1. Coordinator at the foreign partner
Professor Guibas heads the Geometric Computation group in the
Computer Science Department of Stanford University and is a member of
the Computer Graphics and Artificial Intelligence Laboratories. He
works on algorithms for sensing, modeling, reasoning, rendering, and
acting on the physical world. Professor Guibas' interests span
computational geometry, geometric modeling, computer graphics,
computer vision, sensor networks, robotics, and discrete algorithms
 all areas in which he has published and lectured extensively.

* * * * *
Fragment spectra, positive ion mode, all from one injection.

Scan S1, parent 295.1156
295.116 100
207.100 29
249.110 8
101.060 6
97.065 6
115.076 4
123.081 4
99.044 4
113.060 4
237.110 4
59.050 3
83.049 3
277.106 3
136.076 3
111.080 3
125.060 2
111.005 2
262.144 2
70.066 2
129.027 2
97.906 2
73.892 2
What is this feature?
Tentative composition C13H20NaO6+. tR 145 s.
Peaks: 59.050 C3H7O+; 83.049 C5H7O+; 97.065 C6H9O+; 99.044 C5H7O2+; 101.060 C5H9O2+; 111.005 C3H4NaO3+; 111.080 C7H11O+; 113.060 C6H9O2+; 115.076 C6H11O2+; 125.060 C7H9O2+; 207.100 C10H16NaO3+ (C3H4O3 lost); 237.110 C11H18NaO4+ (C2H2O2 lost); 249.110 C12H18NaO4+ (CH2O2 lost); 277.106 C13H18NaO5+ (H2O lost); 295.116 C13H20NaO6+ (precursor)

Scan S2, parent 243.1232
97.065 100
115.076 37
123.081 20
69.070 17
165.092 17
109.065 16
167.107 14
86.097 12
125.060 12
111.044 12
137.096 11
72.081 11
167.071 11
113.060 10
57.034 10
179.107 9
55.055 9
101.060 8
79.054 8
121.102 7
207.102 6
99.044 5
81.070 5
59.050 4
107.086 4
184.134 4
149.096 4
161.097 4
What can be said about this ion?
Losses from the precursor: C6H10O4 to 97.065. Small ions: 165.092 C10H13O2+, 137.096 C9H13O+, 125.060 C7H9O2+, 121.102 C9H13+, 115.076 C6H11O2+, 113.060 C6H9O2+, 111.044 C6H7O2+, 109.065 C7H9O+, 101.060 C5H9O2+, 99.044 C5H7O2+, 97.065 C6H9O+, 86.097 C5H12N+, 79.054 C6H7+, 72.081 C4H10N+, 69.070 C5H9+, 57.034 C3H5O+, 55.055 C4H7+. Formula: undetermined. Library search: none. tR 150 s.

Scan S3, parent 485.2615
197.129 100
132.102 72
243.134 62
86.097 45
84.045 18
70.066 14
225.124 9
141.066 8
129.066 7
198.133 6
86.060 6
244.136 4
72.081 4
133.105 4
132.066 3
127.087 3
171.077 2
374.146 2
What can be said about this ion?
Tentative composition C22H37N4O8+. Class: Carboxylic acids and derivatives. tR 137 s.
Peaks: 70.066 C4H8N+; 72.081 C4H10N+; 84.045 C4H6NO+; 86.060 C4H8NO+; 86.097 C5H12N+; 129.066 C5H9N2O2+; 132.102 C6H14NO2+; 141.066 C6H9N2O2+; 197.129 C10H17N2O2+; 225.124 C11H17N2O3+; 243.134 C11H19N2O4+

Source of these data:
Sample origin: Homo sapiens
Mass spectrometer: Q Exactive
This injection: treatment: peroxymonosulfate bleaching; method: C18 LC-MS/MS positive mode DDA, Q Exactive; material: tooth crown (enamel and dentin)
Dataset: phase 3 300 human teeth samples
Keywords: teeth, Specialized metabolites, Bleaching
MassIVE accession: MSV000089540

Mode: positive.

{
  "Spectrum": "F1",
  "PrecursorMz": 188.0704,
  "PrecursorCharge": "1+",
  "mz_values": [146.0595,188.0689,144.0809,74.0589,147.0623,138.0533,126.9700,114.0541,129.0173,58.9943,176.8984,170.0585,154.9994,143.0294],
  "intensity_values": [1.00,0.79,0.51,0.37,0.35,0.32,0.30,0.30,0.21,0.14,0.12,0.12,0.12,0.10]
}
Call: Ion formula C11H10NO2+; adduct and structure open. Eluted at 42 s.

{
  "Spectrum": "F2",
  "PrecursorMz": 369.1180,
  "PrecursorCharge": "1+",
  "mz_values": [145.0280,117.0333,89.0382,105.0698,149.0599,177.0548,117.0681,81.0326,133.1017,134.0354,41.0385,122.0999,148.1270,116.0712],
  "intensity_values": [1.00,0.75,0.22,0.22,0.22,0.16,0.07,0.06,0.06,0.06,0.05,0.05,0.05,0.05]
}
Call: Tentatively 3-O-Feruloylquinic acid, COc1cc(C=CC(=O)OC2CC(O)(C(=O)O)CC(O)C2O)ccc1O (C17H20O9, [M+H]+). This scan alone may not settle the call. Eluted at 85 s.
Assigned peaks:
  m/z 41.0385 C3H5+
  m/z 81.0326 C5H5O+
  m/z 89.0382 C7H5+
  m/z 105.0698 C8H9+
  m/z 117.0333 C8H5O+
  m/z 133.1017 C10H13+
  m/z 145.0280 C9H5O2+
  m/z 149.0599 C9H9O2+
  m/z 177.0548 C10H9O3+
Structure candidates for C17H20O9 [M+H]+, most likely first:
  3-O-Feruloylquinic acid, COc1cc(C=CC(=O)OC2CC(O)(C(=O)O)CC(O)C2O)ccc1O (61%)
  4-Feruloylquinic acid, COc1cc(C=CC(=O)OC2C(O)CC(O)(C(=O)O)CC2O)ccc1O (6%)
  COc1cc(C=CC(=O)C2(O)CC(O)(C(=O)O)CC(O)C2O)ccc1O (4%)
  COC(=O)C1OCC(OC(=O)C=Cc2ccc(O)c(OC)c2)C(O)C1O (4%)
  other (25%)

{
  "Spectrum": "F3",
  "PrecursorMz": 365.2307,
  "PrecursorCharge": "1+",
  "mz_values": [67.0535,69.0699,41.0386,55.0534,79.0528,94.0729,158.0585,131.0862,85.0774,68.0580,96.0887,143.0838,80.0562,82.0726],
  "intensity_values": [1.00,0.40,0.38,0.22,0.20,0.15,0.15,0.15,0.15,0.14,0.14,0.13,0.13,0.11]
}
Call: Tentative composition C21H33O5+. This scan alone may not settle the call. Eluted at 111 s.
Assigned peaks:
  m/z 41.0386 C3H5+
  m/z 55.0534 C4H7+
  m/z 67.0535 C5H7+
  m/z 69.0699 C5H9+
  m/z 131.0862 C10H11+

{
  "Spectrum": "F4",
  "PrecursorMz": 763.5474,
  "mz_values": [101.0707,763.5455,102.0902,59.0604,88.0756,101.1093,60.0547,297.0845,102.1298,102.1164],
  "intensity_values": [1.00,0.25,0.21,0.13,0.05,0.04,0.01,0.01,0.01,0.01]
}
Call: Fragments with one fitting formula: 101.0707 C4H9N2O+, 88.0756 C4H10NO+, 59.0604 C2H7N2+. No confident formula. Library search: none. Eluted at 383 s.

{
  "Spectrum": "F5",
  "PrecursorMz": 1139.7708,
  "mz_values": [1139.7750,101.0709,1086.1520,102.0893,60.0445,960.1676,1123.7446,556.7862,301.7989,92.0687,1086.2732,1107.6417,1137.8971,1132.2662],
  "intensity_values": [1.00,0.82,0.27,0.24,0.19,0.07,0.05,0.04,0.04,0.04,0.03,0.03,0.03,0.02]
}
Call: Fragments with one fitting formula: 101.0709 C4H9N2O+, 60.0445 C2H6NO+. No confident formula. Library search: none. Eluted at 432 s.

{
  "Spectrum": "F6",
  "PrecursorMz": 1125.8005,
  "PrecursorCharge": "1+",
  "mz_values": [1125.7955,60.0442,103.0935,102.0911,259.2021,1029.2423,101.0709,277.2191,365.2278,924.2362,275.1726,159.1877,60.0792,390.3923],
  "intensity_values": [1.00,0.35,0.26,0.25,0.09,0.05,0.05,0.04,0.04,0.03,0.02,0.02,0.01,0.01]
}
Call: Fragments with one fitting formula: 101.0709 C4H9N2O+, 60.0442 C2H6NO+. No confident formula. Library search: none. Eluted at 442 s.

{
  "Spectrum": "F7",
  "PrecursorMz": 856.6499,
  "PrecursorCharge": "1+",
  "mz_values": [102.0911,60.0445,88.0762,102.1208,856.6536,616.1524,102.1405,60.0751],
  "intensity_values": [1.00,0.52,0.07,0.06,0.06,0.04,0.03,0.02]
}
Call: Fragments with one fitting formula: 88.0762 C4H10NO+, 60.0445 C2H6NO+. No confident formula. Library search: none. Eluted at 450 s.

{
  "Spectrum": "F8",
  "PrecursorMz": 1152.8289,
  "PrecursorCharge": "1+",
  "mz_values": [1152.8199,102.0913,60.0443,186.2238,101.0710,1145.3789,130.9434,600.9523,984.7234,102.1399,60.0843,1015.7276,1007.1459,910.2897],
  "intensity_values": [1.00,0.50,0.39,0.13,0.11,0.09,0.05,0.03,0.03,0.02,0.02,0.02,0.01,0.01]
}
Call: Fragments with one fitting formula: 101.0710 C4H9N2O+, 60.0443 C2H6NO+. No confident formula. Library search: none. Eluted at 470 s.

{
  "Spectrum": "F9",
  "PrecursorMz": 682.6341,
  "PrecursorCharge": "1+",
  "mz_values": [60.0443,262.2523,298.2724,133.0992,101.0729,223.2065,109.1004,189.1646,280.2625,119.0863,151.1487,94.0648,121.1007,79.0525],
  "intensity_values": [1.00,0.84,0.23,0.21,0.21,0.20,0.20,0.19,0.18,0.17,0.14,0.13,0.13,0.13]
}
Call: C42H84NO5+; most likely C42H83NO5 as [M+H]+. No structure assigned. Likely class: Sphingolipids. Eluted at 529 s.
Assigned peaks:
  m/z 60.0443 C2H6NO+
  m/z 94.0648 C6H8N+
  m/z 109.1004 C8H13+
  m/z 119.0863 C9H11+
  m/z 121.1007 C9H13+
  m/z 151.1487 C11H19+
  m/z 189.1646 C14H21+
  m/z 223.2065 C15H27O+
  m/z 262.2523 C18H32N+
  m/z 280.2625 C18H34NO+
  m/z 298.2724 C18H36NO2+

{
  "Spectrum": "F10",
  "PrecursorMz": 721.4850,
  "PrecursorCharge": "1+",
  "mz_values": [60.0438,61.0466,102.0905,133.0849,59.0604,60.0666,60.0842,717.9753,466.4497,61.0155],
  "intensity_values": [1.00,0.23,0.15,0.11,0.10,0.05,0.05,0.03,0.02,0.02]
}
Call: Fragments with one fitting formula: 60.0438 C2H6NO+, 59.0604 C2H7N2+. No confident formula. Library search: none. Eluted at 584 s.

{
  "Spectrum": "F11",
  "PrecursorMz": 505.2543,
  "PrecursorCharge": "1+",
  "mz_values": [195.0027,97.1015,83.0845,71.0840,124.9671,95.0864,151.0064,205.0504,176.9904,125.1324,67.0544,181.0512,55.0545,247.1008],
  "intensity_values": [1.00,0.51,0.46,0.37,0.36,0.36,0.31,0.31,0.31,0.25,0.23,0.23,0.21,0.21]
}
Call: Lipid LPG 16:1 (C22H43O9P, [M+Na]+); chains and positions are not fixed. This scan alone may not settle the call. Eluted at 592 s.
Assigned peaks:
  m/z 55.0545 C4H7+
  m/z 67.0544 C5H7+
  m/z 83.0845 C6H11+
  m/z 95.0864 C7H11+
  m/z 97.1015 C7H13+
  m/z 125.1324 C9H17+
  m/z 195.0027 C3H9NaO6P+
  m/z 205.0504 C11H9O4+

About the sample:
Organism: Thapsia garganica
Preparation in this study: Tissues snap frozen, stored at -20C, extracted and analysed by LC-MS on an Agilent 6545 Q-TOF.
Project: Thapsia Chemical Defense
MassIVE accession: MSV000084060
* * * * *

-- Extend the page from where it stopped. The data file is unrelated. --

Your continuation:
Leonidas J. Guibas obtained his Ph.D. from Stanford University
in 1976, under the supervision of Donald Knuth. His main subsequent
employers were Xerox PARC, MIT, and DEC/SRC. Since 1984 he has been a
professor of Computer Science at Stanford University, where he has
developed new courses in algorithms and data structures, geometric
modeling, geometric algorithms, and sensor networks. Professor Guibas
is an ACM Fellow.
2. History of the collaboration
 Back in the 1980's, JeanDaniel Boissonnat and Leonidas Guibas visited each other's institutions several times. They often met and had technical discussions ever since, at conferences such as STOC, FOCS, SoCG, or SODA.
 In 1999, JeanDaniel Boissonnat and Leonidas Guibas participated in the Computational Geometry Impact Task Force Report, Advances in Discrete and Computational Geometry, Contemporary Mathematics, 223, AMS, Providence, RI, pp. 407463, 1999.